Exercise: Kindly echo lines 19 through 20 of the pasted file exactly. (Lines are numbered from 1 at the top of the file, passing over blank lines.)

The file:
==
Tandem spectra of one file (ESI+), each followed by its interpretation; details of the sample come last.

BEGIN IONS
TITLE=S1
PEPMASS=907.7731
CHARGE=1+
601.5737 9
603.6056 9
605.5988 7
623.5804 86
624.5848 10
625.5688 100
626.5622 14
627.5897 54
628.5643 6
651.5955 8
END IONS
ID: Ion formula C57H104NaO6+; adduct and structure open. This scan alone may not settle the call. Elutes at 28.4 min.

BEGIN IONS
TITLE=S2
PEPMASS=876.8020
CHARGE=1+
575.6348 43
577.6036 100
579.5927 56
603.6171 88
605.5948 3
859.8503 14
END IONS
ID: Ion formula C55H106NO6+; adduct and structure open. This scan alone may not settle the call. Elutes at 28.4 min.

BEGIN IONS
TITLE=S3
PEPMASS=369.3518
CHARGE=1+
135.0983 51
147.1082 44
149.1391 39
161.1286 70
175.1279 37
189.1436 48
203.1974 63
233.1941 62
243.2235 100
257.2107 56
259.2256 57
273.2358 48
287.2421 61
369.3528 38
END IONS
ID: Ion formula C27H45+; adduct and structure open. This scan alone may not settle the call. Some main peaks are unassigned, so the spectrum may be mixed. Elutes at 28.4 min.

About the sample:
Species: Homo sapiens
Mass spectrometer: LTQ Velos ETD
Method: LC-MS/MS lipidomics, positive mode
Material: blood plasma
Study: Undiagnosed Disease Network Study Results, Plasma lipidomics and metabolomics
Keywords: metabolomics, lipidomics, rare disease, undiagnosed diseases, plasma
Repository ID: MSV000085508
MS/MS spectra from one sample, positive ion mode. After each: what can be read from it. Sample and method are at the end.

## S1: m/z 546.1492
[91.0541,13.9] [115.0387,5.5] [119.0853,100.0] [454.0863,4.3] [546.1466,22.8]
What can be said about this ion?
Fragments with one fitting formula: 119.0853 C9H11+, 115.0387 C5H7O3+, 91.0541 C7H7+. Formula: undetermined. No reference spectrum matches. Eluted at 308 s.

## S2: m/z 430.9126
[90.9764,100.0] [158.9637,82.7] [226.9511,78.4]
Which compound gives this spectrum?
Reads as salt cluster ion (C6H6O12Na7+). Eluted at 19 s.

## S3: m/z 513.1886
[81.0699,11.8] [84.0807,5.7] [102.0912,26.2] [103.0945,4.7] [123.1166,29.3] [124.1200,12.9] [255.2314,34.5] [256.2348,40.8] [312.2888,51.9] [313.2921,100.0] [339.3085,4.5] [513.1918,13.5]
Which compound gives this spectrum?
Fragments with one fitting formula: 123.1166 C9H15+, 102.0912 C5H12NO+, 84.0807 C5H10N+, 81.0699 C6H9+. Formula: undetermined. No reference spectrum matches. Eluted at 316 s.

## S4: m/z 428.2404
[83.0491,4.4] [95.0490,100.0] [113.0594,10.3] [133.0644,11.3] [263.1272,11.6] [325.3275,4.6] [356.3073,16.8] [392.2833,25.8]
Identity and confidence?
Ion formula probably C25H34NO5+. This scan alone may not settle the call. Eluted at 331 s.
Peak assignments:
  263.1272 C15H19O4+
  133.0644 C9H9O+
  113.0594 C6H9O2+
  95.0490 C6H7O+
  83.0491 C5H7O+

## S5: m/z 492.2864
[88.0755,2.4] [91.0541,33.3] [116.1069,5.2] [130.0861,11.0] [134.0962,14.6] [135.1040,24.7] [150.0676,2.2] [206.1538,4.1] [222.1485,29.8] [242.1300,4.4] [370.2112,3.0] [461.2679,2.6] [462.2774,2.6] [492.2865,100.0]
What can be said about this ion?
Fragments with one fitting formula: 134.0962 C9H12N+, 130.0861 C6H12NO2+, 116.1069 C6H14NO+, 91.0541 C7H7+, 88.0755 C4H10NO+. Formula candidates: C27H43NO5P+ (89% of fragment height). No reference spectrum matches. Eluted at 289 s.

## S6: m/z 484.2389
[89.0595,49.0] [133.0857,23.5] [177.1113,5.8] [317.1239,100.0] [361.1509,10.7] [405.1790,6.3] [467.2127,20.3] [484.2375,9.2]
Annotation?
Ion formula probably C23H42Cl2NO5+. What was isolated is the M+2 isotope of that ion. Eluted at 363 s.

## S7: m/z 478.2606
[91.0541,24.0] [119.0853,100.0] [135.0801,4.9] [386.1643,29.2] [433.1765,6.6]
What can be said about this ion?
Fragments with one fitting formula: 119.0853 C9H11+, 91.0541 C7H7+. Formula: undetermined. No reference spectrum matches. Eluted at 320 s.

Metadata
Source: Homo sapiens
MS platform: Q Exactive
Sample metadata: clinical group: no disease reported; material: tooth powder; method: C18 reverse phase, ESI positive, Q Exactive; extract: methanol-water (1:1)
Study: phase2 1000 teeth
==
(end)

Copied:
TITLE=S2
PEPMASS=876.8020